Thursday, May 7, 2015

Talamantes attorneys put focus on her mental state


A Yolo County sheriff’s deputy accompanies a handcuffed Aquelin Talamantes as she is led from a holding facility to the Yolo Superior Court on Tuesday morning for the start of her trial. Talamantes is accused of first-degree murder in the drowning death of her 5-year-old daughter, Tatiana Garcia. Sue Cockrell/Enterprise photo

From page A1 | May 14, 2014 |

WOODLAND — One of the last people to see 5-year-old Tatiana Garcia alive, Davis police Officer Kimberly Walker broke down on a Yolo Superior Court witness stand Tuesday at the memory of seeing the little girl clad in Hello Kitty pajamas, balanced on her mother’s hip.
As Walker struggled to compose herself, the woman on trial for allegedly drowning Tatiana in the bathtub of her sister’s home suddenly spoke up.
“You let me down,” Aquelin Talamantes — who reportedly offered up her daughter to Walker just hours before the girl’s death — said loudly from across the courtroom, stunning attorneys, jurors and spectators alike.
The unusual outburst came on the opening day of trial for Talamantes, 29, who is charged with murder and child assault in connection with Tatiana’s death on the bright fall morning of Sept. 26, 2013.
That Talamantes drowned her daughter is not in dispute among the prosecution and the defense. At issue, however, is her motivation — was it mental illness that drove the mother to kill the girl and conceal the body in the trunk of her car, or was it her resentment of her own children?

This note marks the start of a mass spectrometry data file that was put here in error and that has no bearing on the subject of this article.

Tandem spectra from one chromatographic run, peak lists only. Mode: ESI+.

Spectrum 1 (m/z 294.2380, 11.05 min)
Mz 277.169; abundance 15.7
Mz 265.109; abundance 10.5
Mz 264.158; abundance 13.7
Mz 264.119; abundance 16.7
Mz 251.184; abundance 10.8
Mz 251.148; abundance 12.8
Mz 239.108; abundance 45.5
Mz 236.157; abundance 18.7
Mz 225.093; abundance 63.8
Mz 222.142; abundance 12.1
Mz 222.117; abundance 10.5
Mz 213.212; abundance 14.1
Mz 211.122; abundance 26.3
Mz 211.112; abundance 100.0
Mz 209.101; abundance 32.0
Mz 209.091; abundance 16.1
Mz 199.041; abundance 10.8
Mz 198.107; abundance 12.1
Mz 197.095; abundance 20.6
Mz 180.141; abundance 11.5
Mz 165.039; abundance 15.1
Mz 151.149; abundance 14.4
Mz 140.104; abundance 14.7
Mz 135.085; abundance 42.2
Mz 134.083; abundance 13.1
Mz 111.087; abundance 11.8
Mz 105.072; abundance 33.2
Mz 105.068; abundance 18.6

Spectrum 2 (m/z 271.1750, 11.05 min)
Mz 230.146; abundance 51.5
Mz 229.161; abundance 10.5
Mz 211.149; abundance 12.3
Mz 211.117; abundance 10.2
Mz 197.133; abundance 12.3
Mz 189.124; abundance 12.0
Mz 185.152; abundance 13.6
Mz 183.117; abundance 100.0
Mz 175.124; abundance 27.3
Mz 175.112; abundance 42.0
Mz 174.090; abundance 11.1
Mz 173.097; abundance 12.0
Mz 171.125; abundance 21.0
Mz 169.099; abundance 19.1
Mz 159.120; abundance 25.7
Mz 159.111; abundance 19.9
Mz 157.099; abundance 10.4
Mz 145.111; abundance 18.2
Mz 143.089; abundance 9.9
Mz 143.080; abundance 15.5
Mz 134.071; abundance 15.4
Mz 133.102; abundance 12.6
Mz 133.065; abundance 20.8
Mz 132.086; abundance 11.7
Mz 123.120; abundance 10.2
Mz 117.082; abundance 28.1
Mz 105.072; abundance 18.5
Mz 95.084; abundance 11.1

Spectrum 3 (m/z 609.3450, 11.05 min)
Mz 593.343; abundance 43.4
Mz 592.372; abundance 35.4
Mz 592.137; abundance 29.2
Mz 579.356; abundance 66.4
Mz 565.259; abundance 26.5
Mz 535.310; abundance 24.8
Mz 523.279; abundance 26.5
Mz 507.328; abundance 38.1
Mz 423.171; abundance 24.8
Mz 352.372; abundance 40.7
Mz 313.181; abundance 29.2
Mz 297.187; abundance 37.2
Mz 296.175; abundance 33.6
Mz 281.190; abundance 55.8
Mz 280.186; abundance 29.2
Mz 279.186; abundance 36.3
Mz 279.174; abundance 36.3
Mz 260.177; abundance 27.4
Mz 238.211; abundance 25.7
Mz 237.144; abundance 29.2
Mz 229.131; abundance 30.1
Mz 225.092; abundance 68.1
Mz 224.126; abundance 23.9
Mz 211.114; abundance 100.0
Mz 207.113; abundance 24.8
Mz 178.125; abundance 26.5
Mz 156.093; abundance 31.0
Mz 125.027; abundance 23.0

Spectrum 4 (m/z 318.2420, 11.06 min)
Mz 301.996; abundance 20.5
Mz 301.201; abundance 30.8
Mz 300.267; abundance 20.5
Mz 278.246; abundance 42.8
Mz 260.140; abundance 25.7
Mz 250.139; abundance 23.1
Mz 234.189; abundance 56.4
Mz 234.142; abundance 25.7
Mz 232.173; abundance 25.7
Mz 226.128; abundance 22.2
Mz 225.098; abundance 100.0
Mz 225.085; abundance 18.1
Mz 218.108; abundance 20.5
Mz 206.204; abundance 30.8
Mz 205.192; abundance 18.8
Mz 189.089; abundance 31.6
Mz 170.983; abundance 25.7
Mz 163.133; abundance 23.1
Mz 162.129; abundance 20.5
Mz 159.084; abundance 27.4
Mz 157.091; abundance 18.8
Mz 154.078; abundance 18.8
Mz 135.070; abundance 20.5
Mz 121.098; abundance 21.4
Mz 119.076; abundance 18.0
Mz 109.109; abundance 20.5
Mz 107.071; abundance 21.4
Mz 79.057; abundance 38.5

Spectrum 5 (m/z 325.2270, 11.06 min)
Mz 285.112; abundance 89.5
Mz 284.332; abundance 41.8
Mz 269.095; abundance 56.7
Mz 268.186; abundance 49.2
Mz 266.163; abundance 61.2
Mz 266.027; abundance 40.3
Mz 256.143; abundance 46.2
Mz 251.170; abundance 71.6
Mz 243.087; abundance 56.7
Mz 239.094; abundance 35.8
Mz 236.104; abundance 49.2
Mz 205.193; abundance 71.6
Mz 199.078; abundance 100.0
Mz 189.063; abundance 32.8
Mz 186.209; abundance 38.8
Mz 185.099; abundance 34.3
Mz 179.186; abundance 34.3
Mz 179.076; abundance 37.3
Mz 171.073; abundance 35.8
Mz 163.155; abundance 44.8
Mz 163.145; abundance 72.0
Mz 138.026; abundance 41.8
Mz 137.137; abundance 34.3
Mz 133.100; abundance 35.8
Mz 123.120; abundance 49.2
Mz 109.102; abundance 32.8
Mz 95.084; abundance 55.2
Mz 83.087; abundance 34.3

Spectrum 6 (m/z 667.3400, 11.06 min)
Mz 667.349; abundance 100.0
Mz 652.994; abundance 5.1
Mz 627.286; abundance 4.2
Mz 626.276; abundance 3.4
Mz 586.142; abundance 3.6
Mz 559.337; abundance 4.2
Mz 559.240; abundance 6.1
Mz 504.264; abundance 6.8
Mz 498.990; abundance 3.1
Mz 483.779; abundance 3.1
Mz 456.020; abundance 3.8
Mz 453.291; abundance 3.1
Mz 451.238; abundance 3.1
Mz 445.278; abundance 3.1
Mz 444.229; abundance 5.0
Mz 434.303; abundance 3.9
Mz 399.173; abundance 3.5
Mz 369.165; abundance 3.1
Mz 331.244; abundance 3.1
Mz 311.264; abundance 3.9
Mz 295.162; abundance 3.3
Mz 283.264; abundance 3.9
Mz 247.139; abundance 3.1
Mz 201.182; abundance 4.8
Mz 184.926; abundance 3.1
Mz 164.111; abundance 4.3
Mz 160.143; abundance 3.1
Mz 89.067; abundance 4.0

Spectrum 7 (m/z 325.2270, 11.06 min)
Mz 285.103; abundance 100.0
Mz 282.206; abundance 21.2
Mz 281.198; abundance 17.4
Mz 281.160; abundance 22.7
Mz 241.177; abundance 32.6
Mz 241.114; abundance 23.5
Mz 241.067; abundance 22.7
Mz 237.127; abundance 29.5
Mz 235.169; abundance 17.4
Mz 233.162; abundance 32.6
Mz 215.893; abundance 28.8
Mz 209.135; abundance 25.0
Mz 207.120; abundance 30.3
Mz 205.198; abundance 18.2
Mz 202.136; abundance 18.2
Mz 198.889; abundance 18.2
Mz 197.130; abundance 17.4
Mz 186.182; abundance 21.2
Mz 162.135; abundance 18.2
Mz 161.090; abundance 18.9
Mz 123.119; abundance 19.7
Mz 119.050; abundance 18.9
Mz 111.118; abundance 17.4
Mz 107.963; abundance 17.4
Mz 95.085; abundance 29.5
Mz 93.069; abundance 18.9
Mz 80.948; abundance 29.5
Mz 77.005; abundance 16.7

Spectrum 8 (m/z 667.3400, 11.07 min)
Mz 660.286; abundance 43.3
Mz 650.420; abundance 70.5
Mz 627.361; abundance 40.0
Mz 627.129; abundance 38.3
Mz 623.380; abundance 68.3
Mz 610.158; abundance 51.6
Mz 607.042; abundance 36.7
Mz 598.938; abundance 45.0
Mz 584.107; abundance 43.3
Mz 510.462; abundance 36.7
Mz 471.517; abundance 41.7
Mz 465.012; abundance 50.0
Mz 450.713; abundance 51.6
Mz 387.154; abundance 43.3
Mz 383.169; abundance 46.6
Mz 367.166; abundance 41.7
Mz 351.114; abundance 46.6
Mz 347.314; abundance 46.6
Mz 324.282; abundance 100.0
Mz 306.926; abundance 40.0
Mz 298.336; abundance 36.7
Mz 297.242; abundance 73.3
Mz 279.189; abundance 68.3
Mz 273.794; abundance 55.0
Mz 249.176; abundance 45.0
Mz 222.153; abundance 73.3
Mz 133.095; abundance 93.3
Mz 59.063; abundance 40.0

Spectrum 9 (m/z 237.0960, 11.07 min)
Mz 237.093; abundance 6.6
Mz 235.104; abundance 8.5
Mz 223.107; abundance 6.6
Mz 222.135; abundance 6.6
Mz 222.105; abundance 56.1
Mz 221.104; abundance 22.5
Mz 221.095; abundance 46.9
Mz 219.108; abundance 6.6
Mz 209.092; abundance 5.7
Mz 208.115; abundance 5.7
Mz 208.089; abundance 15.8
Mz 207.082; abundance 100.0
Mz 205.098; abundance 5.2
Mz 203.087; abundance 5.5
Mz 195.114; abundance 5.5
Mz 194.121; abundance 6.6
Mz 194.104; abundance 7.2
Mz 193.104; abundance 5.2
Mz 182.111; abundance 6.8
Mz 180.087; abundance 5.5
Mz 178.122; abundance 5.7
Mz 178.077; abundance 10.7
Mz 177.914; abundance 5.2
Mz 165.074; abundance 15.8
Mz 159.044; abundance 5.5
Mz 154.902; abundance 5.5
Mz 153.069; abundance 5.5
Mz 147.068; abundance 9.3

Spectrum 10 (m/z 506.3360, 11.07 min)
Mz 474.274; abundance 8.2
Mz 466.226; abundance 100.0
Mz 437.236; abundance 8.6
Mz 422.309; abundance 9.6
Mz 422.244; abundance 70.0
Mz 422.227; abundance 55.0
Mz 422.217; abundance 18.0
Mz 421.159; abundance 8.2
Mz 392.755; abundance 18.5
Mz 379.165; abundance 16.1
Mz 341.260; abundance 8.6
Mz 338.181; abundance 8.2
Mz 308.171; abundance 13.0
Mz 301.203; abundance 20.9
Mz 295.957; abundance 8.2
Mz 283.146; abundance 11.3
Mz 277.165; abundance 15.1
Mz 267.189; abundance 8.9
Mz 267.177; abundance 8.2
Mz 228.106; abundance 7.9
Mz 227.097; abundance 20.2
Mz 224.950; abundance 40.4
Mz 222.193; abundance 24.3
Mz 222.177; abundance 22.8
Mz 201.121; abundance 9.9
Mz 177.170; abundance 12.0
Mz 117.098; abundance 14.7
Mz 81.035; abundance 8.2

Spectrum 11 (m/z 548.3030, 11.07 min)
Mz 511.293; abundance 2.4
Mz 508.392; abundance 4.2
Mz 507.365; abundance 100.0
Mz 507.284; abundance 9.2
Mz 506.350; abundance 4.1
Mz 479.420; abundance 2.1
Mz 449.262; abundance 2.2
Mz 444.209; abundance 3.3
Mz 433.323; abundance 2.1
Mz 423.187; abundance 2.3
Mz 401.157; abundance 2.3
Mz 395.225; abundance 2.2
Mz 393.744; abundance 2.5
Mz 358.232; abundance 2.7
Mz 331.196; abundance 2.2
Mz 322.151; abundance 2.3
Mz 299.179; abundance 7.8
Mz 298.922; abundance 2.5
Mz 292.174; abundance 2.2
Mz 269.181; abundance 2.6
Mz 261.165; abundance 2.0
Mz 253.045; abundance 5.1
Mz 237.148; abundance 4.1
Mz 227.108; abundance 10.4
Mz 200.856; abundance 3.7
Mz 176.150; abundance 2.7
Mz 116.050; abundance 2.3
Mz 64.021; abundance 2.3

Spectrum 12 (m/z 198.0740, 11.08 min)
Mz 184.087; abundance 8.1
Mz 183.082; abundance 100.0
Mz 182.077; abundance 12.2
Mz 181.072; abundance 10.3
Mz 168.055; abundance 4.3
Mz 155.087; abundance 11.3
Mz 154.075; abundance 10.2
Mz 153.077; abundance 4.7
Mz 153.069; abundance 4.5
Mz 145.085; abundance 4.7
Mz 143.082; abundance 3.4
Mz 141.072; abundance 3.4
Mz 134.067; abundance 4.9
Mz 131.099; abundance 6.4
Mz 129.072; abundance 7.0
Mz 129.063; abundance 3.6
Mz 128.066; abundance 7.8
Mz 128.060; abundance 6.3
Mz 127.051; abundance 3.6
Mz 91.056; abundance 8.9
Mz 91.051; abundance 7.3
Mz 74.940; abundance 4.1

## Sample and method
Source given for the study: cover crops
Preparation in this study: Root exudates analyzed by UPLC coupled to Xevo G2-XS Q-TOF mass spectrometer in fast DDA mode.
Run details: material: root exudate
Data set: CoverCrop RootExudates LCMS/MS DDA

A Yolo County prosecutor says it was the latter, characterizing Talamantes as a drug- and pill-addicted “professional victim” who consistently blamed others for her failures and disadvantages.
Deputy District Attorney Ryan Couzens told the six-man, six-woman jury that Talamantes cast blame on her kids for “holding her back” from aspirations of being a model, singer or dancer, yet also feigned mental instability to avoid responsibilities such as holding down a regular job.
“She was the mother of a beautiful 5-year-old girl … until she pushed her under the water for what the evidence will show was a minimum of seconds. For a child, an eternity,” Couzens said in his opening statement Tuesday. “There is only one victim in this case, and that’s Tatiana Garcia.”
But defense attorney Sally Fredericksen told jurors that her client’s life has been marred by trauma — starting with her molestation by a relative “in the most graphic manner,” followed by her mother’s own violent murder when Talamantes was just 11 years old.
Raised by an elder sister, Talamantes later entered into an abusive relationship, after which her “mental health began to deteriorate,” Fredericksen said. That behavior was evident on the morning of Sept. 26, she added, implying that Davis police erred in not removing the children from Talamantes’ care at that time.
“Aquelin Talamantes killed her daughter, but you need to figure out what kind of killing this is,” Fredericksen said, suggesting that Talamantes lacked the mind-set required for a premeditated homicide. “You will see that my client is was absolutely not guilty of first-degree murder.”
Talamantes has pleaded not guilty by reason of insanity in connection with the incident, which began with police conducting a welfare check at the Glide Drive home Talamantes shared with her sister.